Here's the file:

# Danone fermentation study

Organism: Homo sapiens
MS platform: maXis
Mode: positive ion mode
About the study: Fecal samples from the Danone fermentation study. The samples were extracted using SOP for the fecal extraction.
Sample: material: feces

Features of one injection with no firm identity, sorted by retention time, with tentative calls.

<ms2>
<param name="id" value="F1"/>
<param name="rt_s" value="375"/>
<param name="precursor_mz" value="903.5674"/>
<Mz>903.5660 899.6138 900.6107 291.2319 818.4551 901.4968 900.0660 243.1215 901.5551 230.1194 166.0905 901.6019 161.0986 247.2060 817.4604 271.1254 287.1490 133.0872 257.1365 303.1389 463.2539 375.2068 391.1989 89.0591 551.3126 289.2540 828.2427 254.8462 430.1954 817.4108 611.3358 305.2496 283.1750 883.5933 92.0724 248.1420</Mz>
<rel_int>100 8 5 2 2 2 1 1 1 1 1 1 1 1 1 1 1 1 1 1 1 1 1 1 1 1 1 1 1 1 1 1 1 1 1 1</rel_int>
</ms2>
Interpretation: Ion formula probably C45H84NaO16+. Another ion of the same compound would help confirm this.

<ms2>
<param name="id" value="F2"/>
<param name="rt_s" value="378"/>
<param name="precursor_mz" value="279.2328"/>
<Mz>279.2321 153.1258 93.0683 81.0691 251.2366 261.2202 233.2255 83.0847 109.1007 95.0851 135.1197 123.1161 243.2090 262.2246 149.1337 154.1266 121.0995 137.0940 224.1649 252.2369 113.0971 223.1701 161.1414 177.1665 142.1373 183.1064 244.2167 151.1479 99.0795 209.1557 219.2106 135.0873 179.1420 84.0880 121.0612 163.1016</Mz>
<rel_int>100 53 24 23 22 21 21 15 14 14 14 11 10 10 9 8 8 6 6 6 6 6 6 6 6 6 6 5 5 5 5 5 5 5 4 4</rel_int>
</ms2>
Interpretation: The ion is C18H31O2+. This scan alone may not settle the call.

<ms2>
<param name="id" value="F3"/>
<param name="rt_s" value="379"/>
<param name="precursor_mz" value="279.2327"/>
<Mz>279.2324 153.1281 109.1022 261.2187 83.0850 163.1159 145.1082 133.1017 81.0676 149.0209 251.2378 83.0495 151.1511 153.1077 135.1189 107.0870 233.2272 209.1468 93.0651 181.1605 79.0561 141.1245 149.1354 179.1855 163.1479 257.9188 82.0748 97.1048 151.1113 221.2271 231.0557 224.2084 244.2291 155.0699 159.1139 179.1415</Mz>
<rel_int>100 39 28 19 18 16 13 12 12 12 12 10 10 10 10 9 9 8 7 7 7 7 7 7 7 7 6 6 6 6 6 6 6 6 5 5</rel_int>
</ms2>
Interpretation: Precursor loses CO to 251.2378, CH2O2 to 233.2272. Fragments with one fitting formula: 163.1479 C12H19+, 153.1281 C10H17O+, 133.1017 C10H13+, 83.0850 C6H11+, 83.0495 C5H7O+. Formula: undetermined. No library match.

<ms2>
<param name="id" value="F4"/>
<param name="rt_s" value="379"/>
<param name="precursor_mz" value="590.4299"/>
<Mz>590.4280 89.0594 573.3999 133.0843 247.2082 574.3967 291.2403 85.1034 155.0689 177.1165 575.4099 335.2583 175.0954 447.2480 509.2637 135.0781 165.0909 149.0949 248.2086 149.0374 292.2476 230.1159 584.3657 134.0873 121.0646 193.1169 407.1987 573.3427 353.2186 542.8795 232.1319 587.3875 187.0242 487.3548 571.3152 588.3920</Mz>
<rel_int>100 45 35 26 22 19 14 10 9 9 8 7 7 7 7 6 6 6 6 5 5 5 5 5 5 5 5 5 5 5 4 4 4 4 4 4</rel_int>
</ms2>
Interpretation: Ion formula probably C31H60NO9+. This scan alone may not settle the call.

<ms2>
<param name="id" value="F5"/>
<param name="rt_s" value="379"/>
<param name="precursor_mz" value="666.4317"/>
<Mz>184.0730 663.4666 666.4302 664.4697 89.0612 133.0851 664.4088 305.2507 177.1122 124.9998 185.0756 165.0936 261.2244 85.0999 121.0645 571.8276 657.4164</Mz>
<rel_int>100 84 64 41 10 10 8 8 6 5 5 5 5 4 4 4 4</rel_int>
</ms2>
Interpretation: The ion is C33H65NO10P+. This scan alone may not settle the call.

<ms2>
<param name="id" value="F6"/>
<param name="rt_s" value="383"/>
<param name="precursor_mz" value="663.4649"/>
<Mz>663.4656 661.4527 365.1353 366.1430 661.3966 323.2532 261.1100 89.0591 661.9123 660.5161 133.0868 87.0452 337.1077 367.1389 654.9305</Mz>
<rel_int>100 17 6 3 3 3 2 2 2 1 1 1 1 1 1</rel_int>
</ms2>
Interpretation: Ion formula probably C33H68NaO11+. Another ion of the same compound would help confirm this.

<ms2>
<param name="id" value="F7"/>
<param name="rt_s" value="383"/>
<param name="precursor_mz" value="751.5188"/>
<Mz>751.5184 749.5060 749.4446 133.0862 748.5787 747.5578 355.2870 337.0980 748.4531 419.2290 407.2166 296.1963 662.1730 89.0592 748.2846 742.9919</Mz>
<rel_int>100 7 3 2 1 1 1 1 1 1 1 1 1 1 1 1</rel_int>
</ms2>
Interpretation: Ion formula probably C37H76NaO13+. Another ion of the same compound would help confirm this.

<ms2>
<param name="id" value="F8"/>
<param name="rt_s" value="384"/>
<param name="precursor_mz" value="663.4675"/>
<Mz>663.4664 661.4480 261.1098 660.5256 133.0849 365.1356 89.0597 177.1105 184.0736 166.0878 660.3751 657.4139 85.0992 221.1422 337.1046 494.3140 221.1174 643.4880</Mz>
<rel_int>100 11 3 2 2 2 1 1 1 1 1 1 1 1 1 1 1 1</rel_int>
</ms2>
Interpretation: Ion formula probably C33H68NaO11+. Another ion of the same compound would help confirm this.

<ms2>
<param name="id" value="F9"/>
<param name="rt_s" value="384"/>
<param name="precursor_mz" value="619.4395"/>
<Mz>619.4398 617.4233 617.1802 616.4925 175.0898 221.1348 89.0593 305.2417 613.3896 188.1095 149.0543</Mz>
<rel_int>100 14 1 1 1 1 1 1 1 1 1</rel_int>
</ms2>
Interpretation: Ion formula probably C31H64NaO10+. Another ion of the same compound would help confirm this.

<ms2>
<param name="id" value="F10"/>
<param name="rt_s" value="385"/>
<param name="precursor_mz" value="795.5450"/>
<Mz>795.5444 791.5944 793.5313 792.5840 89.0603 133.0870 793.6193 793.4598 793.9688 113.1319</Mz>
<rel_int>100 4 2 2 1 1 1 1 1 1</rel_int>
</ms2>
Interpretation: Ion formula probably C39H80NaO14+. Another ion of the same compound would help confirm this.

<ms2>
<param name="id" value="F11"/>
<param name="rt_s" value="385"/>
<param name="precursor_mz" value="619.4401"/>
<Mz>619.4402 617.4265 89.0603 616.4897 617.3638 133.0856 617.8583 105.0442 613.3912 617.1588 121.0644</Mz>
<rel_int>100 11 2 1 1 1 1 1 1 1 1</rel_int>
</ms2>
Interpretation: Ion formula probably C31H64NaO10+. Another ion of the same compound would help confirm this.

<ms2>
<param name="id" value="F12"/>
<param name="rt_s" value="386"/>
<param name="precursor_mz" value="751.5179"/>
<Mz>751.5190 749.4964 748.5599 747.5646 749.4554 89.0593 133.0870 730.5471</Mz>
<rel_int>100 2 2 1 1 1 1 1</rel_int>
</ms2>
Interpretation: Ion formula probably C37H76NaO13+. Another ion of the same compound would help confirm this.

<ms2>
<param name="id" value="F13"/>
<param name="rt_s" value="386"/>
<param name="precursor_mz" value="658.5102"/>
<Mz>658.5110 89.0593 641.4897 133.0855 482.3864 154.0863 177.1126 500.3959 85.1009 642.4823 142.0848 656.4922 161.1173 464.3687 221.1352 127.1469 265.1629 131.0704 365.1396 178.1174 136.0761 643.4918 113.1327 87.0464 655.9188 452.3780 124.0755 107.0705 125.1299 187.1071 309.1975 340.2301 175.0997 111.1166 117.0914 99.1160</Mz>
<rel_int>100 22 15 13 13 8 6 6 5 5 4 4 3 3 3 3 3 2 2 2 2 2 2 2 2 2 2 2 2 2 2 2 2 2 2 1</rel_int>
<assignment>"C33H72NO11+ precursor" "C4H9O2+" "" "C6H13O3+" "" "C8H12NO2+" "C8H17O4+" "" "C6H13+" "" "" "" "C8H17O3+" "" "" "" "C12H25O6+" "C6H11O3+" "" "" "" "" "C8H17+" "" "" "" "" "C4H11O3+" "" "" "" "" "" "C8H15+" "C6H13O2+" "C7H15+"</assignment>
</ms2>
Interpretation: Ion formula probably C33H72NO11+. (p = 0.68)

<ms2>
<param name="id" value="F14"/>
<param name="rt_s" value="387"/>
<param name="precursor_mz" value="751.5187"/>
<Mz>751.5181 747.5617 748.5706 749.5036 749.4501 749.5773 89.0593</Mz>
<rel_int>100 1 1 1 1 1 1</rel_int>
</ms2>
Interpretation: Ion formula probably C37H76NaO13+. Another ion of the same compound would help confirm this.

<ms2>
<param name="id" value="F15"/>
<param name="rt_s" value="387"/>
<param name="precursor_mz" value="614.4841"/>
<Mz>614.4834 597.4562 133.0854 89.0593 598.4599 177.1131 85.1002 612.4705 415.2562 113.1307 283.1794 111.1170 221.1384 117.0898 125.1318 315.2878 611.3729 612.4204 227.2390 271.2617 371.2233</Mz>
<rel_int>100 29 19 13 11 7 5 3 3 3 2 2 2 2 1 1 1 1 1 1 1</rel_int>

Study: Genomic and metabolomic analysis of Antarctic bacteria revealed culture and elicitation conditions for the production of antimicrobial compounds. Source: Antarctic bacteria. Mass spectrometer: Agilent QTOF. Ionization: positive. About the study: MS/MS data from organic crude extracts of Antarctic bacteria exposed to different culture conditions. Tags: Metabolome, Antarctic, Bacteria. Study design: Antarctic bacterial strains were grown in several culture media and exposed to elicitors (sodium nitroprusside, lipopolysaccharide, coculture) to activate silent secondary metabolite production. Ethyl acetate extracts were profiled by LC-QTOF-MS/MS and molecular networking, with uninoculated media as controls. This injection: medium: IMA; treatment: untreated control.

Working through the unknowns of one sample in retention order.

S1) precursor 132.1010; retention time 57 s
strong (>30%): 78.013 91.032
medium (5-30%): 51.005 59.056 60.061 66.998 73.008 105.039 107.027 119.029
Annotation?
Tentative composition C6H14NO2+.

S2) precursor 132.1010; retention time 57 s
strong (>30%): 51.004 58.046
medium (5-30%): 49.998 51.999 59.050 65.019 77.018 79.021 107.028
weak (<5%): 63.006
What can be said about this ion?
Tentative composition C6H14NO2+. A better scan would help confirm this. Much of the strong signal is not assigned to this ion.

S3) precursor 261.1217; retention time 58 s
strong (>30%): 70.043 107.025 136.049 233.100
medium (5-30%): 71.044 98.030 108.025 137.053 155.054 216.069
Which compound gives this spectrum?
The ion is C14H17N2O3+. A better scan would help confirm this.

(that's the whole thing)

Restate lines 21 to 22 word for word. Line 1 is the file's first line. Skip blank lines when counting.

<rel_int>100 53 24 23 22 21 21 15 14 14 14 11 10 10 9 8 8 6 6 6 6 6 6 6 6 6 6 5 5 5 5 5 5 5 4 4</rel_int>
</ms2>